September 18, 2020

Design Log: blueAcro Power Bar and Sensor Updates

Some updates for products over at blueacro.com - mirroed from Reef2Reef

I have basic power boards already designed up, and a few sample cases in house. The form-factor is nice, though slightly tall compared to your average power strip. Probably not a major issue, as its a fair bit less wide. I’ll report back when I have some first samples assembled. The power board has a number of provisions, including protection for the relay contacts with inductive loads, without using a plain MOV or other circuit which leaks power. This adds a few dollars of cost per outlet, but ensures the relay will continue working for its entire rated life, no matter what is plugged in, and that the relay fully switches off with light loads.

I have a companion sense board designed to give current per strip using a CT (fully isolated). This will require some calibration when building to ensure an accurate current figure.

Building things that switch power, and are at high power loads from the wall, means testing extensively when developing and shipping. Part of that is ensuring every outlet can be fully loaded to specification, and the strip is running at maximum power, in addition to providing multiple points of calibration load. About 10 years ago I helped design a number of factory power test fixtures based on high power, non-inductive heat sink mounted resistors, nicknamed “George Foreman” after the line of home grilling appliances. I’m now basically repeating that work with GeorgeForeman, Mk2, which can give up to 15A of load at 120VAC (1800W), at least for some period of time until heatsinks are too toasty for the fans to keep up. The basic premise is a large enclosure, multiple 300W non-inductive resistors, lots of heatsinks, lots of fans, and some relays to switch loads on and off:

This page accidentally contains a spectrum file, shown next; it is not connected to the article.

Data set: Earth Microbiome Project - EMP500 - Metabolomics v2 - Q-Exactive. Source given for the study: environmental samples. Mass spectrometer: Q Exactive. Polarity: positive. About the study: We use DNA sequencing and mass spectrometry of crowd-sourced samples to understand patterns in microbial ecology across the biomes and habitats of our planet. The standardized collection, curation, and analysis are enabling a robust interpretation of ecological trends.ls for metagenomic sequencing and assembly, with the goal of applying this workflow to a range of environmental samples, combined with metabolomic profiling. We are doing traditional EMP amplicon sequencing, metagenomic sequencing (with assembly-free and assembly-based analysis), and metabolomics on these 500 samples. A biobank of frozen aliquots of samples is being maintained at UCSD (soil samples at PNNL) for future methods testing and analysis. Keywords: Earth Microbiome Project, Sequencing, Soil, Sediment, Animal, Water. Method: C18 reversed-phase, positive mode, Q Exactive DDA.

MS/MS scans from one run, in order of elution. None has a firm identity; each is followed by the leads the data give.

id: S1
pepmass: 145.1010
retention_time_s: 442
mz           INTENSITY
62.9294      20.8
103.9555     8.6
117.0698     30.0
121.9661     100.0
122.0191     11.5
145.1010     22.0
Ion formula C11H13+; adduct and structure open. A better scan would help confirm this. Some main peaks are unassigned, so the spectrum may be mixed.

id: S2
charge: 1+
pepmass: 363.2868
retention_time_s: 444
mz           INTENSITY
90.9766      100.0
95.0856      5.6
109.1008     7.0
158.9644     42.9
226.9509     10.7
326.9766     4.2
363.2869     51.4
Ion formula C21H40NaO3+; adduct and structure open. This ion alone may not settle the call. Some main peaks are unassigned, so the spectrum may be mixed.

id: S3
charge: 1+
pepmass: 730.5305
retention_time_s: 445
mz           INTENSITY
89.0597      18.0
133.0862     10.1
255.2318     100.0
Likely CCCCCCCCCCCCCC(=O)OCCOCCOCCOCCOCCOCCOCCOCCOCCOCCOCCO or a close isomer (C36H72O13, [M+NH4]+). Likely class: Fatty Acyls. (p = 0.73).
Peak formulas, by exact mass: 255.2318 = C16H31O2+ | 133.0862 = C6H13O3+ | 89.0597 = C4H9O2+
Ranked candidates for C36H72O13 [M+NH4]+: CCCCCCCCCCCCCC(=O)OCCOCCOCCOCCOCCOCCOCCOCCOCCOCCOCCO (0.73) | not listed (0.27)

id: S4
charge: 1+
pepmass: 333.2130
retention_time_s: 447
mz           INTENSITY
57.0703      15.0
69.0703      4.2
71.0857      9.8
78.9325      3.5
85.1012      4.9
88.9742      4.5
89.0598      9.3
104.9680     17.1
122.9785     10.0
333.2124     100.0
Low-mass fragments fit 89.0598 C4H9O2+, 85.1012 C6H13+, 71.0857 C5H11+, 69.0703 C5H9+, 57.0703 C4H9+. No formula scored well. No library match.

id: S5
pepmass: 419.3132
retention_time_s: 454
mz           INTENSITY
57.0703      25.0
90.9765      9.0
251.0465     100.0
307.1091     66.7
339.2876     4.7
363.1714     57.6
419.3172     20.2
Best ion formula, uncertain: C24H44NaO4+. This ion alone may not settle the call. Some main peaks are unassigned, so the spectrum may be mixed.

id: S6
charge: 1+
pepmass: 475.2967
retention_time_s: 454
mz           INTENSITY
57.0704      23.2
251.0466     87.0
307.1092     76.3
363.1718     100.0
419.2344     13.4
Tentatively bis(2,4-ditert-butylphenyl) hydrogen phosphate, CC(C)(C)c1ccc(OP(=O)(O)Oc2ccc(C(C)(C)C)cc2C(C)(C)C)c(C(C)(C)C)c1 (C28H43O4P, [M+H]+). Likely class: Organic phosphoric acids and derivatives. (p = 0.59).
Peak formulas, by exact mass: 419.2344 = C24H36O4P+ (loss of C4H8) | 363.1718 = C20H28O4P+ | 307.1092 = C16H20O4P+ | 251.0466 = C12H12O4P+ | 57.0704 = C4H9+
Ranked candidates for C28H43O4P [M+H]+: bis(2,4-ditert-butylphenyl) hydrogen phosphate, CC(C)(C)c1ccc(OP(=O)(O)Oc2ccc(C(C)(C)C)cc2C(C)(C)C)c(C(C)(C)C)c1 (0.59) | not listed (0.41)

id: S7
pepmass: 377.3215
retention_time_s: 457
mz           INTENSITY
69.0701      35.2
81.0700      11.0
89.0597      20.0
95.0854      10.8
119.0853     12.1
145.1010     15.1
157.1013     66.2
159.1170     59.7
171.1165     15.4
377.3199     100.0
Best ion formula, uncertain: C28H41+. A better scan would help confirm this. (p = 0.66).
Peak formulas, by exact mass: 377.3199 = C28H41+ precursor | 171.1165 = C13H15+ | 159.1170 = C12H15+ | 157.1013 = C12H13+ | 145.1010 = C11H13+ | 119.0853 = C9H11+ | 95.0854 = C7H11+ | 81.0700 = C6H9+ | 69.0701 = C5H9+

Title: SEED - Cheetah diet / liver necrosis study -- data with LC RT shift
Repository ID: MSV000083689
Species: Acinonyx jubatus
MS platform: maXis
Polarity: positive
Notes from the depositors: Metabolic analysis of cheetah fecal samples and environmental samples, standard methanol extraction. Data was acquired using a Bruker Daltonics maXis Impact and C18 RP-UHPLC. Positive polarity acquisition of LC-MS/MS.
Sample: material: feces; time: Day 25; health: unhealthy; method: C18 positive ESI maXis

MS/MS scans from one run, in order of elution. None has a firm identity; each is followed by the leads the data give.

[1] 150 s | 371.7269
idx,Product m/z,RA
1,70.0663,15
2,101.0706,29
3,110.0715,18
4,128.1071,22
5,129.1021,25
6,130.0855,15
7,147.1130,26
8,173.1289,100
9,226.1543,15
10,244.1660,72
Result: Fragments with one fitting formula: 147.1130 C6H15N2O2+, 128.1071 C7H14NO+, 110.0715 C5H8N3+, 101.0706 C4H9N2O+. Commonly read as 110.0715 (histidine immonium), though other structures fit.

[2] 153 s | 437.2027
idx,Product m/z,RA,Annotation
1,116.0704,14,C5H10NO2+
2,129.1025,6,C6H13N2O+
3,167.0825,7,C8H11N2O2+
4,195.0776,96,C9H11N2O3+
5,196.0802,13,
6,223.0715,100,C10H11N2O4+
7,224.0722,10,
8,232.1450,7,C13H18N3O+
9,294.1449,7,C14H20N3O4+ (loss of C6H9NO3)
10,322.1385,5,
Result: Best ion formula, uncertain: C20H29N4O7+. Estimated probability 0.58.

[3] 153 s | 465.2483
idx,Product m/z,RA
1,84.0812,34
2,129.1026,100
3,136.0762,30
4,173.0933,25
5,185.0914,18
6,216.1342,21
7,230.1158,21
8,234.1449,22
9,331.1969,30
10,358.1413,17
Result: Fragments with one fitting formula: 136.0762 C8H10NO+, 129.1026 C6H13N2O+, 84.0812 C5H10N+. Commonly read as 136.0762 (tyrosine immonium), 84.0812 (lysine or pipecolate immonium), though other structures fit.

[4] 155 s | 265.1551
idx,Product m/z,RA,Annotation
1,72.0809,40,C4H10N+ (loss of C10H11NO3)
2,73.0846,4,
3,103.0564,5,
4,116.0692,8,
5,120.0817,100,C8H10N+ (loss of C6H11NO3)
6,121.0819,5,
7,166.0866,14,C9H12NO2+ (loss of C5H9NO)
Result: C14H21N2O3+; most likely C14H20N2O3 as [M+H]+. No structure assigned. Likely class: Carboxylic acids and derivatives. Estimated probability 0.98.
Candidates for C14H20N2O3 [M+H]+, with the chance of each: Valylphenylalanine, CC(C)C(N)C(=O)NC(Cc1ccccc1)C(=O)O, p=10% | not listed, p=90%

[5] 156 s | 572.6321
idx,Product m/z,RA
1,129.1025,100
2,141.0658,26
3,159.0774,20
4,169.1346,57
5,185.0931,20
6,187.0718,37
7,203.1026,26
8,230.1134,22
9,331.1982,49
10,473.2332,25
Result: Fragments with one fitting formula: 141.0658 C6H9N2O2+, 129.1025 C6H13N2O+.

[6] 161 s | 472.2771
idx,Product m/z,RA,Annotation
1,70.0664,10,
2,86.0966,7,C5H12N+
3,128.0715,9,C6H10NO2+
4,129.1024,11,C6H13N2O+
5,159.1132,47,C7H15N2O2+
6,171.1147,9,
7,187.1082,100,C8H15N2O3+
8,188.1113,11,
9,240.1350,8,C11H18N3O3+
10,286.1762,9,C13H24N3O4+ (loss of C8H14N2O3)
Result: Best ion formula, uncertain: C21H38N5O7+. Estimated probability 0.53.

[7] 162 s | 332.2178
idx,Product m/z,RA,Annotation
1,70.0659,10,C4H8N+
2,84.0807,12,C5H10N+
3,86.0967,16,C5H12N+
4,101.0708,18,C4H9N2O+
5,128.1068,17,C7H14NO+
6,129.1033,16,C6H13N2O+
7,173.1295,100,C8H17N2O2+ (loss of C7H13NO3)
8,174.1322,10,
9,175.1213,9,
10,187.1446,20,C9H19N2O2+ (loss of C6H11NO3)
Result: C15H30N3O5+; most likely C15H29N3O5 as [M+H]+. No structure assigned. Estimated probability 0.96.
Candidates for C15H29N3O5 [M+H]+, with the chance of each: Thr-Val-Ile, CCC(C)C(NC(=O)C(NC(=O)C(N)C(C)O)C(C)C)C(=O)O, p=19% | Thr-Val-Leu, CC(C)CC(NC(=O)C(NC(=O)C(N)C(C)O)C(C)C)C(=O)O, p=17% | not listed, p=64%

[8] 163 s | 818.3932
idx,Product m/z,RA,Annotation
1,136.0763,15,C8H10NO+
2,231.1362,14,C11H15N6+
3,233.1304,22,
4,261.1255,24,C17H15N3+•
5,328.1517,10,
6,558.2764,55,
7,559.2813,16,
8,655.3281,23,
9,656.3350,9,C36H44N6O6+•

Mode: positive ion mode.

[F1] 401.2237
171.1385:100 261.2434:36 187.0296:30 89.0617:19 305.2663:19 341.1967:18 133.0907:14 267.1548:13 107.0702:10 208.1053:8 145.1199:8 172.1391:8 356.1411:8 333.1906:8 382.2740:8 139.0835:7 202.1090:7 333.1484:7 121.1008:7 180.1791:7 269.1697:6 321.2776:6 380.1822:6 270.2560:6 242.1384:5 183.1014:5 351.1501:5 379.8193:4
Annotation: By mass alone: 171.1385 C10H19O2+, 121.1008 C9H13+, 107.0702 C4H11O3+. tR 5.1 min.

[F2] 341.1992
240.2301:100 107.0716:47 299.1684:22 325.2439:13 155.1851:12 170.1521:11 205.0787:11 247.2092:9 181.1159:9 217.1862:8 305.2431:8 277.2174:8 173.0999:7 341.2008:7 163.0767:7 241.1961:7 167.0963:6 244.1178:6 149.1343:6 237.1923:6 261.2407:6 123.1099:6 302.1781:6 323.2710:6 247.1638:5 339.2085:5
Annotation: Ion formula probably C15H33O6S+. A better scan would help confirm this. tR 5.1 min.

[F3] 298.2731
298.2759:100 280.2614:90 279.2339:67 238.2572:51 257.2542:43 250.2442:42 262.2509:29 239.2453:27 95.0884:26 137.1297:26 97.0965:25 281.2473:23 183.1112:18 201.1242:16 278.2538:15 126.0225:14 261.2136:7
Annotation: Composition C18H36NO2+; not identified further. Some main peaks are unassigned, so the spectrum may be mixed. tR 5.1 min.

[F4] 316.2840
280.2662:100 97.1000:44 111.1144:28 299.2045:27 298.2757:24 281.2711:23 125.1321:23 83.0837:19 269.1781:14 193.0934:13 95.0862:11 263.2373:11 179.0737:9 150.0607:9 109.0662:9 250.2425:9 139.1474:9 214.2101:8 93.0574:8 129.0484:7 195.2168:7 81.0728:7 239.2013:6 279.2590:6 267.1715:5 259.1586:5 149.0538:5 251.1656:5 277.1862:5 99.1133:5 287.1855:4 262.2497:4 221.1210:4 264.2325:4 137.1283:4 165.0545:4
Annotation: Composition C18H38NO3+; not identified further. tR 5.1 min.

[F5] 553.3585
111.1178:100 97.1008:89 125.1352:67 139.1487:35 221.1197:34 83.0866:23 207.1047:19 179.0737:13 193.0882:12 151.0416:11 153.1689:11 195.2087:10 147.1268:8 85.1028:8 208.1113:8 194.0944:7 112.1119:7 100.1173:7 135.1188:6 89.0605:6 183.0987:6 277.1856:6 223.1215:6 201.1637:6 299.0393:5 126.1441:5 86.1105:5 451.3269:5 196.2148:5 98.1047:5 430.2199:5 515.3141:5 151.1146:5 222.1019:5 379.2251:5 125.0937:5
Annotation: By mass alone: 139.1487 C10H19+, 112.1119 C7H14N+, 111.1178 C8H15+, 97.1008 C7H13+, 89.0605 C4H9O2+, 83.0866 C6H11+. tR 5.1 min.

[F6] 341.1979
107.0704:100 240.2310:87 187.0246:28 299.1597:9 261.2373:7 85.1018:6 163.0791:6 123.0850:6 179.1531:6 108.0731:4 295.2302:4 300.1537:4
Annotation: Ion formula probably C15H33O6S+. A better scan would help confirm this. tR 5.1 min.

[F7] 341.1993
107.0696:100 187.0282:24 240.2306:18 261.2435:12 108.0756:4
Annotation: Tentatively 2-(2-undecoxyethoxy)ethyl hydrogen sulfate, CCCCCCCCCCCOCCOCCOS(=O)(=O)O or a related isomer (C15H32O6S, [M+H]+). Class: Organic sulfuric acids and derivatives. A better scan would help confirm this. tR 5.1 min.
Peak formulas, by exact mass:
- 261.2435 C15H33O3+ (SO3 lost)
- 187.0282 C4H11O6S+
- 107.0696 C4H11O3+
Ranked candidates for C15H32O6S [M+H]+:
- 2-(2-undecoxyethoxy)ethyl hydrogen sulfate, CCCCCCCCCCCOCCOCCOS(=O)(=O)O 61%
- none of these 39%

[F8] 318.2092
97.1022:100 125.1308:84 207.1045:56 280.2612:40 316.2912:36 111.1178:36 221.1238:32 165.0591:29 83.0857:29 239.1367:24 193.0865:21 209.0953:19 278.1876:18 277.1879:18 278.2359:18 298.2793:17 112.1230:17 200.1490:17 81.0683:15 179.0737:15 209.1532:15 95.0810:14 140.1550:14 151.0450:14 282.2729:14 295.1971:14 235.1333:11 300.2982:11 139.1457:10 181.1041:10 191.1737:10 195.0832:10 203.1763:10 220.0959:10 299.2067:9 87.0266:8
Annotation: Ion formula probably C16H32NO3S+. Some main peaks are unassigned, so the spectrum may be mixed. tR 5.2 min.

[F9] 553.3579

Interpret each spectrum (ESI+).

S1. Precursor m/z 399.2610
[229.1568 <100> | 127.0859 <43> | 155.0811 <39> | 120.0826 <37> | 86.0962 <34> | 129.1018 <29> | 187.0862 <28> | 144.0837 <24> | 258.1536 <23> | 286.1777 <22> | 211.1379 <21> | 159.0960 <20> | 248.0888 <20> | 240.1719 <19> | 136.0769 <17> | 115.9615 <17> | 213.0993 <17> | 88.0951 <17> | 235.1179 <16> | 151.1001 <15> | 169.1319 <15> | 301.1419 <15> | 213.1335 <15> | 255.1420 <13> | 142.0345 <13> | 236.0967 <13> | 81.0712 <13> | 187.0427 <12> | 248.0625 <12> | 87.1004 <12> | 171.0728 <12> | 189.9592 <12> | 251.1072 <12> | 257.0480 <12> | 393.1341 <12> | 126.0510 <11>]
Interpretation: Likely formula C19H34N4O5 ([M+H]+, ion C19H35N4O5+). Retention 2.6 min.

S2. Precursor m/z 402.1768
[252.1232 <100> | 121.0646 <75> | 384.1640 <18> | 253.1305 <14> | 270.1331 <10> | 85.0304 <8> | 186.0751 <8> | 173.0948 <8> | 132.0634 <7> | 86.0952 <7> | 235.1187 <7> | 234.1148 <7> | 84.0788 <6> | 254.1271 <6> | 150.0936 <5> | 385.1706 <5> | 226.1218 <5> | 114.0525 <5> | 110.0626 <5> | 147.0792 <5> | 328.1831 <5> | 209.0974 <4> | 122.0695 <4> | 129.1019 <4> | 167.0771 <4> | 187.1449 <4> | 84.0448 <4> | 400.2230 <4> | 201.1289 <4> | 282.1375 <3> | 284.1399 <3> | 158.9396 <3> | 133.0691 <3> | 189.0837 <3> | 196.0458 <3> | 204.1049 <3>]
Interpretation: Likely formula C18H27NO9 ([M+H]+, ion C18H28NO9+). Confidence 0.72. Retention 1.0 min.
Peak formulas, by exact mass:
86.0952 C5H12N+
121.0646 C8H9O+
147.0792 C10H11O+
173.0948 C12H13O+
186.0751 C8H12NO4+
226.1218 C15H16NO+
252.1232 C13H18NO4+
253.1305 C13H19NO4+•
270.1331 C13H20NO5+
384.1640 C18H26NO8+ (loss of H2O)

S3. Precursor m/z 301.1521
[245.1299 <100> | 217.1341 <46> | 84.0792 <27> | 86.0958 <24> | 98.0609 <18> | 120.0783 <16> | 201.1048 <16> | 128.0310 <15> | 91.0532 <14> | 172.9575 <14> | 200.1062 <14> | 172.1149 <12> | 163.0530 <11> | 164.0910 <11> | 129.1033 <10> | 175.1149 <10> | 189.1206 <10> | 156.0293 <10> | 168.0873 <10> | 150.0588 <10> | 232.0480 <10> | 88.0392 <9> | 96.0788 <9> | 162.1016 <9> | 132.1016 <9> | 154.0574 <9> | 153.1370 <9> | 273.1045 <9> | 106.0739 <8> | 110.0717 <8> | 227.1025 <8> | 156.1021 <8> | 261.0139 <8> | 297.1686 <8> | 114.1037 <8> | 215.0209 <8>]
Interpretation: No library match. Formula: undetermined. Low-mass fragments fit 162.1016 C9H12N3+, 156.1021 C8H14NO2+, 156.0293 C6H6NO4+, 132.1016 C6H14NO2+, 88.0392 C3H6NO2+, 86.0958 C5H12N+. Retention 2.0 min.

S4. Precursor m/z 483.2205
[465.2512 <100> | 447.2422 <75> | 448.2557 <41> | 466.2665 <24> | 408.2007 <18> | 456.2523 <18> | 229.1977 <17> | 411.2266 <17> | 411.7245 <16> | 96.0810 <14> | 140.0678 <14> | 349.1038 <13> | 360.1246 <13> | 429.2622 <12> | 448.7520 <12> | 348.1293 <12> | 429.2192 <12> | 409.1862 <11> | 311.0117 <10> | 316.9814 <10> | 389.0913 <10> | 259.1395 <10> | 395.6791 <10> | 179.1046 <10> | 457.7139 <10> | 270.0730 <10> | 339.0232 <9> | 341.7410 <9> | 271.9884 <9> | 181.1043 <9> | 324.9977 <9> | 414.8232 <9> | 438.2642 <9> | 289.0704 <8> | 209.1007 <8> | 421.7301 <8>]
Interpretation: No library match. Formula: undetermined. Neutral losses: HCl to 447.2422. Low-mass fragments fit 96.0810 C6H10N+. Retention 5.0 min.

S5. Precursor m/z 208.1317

resistors

Final count is x12 100ohm 300W resistors parallel switched across 4 heatsinks running the full 12” length of that case, each with a switch board:

power control board

Plus 2 much smaller series switched resistors of about 500-1k to allow for low load. Its the world’s most expensive heater, but is much cheaper than giving Chroma a ton of money for a fancier AC load at 5x the price. Power supplied will be on a Instek AP-7100, and a 20A wall outlet for full power runs (since the AC source, despite weight in at 100lbs and connected up to a 240V outlet, has a 1000VA / 8A limit).

Inductive loading needs to be tested as well, and I’m looking at options (aka, what large transformers are laying about I can use).

As mentioned in the ReefPi thread, I’ve been doing sensor qualification. Currently the biggest challenge is.. finding labels that will stick to themselves. Super annoying. Some quick teasers:

labels

In a batch of 20 sensors, I had 5 sensors outside the 0.5C range, and 1 sensor a whole 1.5C out - and this the “high quality” import option. A ton of other sensors all used fake DS18B20 chips and were even much further out, so as part of figuring out the screening and calibration system went straight to the ewaste pile. Each sensor was in the calibration dry-well for 30min, so its a pretty time consuming process. Keep an eye out on the website for sensors soon, once I get labels working…

© 2020 Yann Ramin